For years there has been a popular axiom that bettors should take favorites early and underdogs late. This theory is rooted in psychology since casual bettors prefer taking winning teams, and overwhelmingly put their money on favorites. Oddsmakers can accurately anticipate one-sided action from public bettors, and they react by shading lines to force “square” bettors to take bad numbers when playing the popular side of a game.
Since sportsbooks know that they will receive public money on the favorite in nearly every game, many bettors believe that it’s best to wait until the last moment before placing a wager on the underdog. Hypothetically, this would ensure that bettors are able to get the best line possible which is particularly crucial when the game opens near a key number.
In an attempt to confirm this theory, the first step was determining how often a majority of bettors have taken the favorite using the public betting trends from our seven contributing sportsbooks. My research found that, since the start of the 2003 NFL season, at least 50% of spread bettors have taken the favorite in 2576 of 3218 regular season games. That means the public backed the favorite in more than 80% of all regular season games!
The public has backed the fav in 80% of NFL games since 2003.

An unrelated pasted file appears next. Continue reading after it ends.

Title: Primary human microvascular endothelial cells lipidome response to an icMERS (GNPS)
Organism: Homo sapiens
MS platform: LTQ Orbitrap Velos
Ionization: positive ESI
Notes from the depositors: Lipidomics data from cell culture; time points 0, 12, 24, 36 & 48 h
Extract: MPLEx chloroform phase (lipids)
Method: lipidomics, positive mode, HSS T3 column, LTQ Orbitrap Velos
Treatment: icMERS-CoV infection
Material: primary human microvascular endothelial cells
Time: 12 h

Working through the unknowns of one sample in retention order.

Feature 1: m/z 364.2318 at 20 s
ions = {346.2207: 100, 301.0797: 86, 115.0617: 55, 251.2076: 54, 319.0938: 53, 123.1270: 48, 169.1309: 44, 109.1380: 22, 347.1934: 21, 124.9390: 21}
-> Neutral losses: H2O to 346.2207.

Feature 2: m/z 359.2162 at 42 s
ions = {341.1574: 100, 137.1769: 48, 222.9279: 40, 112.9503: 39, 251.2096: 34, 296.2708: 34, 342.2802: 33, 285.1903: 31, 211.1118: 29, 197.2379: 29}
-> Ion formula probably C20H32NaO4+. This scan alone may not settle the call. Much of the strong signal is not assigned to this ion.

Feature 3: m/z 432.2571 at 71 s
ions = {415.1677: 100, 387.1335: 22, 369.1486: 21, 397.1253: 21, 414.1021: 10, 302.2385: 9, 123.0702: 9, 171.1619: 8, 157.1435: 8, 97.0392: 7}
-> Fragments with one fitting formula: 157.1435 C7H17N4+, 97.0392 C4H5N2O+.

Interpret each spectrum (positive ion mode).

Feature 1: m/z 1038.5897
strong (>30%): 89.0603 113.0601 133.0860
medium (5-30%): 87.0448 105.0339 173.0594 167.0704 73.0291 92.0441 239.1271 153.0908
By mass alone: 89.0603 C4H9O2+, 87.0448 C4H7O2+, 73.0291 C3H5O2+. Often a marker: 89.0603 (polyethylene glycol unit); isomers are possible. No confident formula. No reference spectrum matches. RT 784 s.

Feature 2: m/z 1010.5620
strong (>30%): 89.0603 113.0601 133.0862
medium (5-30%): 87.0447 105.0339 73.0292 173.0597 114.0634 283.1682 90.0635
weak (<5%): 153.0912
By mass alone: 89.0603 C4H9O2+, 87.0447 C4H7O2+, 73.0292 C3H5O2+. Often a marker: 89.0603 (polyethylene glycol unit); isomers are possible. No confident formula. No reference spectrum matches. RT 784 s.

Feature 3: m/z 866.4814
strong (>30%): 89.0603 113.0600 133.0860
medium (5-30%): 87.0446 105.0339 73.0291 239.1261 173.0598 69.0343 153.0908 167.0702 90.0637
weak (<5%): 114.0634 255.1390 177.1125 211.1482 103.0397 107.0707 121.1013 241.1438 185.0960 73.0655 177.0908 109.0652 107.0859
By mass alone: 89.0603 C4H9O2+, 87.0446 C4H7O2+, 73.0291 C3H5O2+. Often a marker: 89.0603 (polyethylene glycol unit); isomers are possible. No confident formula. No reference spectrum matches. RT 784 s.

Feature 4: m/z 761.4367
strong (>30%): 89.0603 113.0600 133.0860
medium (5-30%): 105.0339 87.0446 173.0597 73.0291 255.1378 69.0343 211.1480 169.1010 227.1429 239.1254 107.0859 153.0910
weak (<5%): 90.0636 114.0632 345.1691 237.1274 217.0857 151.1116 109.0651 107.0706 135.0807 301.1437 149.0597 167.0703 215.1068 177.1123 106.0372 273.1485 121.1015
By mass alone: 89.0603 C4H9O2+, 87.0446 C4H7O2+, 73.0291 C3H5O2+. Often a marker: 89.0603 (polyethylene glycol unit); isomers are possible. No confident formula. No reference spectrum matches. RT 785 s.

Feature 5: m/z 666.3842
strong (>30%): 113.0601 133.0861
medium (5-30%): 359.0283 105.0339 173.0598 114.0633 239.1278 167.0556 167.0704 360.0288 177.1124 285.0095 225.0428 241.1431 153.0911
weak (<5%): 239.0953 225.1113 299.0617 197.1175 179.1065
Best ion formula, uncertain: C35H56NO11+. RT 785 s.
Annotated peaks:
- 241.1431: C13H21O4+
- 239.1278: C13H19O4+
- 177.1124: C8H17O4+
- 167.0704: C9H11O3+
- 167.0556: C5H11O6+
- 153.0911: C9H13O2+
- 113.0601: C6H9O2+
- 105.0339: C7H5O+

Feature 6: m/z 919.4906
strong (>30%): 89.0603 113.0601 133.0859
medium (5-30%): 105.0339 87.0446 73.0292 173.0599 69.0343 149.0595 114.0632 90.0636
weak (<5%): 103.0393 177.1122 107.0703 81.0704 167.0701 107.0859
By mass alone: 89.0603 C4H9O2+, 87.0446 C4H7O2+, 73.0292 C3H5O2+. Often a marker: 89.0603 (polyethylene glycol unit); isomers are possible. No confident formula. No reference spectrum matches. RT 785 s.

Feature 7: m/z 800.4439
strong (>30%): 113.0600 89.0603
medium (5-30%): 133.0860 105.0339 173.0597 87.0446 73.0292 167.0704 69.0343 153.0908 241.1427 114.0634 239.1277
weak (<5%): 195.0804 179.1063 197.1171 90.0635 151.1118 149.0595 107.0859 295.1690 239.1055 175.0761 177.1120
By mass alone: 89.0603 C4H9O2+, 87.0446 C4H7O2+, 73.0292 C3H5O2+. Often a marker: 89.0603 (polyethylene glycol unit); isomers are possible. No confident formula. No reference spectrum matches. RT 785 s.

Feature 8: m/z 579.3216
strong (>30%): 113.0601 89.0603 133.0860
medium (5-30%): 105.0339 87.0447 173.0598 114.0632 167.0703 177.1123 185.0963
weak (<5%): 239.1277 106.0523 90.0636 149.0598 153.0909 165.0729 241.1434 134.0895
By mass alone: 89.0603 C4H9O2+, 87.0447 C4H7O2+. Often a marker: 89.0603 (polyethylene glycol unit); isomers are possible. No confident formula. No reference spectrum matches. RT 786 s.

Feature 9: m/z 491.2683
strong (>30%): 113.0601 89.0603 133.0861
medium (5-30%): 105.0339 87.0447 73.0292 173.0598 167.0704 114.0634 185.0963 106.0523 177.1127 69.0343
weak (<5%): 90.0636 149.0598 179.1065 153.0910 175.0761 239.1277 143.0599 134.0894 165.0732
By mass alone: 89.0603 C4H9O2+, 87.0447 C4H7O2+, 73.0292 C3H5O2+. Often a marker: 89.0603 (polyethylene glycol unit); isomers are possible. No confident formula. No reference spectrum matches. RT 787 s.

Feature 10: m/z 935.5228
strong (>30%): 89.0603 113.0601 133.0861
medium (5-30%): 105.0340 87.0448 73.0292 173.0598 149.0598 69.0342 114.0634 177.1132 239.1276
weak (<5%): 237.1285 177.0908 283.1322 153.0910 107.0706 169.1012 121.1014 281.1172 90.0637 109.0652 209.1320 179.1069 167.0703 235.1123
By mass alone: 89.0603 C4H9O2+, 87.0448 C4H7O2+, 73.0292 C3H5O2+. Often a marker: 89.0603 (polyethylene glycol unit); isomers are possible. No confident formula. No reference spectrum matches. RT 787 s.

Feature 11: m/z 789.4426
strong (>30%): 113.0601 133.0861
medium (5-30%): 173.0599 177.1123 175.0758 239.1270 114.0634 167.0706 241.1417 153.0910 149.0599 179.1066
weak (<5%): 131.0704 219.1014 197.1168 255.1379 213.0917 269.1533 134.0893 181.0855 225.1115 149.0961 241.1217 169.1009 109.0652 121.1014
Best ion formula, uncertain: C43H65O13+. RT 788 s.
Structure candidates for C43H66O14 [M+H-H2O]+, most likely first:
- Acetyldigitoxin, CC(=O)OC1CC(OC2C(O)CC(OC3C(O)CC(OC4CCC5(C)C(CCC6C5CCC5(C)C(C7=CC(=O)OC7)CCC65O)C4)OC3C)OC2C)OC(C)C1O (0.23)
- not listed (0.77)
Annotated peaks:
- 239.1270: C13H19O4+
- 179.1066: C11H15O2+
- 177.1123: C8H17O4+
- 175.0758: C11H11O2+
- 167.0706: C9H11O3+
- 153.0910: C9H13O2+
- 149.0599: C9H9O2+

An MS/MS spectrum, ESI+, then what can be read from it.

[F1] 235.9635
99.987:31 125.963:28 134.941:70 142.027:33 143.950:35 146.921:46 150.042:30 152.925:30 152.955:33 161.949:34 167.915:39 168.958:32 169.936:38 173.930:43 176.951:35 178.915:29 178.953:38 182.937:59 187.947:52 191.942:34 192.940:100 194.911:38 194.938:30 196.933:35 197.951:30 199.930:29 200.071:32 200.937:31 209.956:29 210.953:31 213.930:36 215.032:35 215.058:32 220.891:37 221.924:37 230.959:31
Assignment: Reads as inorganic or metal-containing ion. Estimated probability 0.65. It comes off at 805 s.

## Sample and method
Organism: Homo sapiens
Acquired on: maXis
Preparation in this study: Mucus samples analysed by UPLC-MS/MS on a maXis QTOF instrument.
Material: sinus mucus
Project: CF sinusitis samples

The spread can move for a variety of reasons including injuries, weather, and officials, but most of the time oddsmakers shade their opening lines to account for public money on the favorite and then allow sharp money from their most respected clients to shape the line. Although sportsbooks aren’t necessarily looking to encourage 50/50 betting on each side, they will occasionally adjust their line to mitigate risk — especially given the heavy volume of bets on every NFL game.
To determine whether it was really advantageous to take favorites early and underdogs late, I examined every NFL regular season and playoff game since the start of the 2003 season. When the line got worse for the favorite (i.e. moving from -2 to -3), the game was categorized as moving towards the favorite. When the line got better for the favorite (i.e. moving from -7 to -6), I categorized the line as moving towards the underdog.
My research found that over the past 13 NFL seasons, the closing line at Pinnacle moved towards the favorite in 43.82% of all games and towards the underdog in 31.82% of all games. In 24.37% of all games during this period, the closing line was the same as the opening line. This confirmed the belief that bettors should take favorites early and underdogs late in order to get the best line possible.
The table below displays which way the opening line has moved at Pinnacle over the past 13 seasons.
The closing line has moved towards the favorite in 49.1% of all games over the past three seasons, which shows that this trend continues to ring true. However, one interesting observation was that public betting had surprisingly limited impact on line movement.
Since 2003, there have been 474 games in which one of the teams has received more than 75% of spread bets. In those games the line has only moved towards that team 228 times (48.10%), away from that team 116 times (24.47%), and remained unchanged 130 times (27.43%). Although this indicates that one-sided public betting has minimally affected the spread, it doesn’t necessarily disprove the value of betting against the public.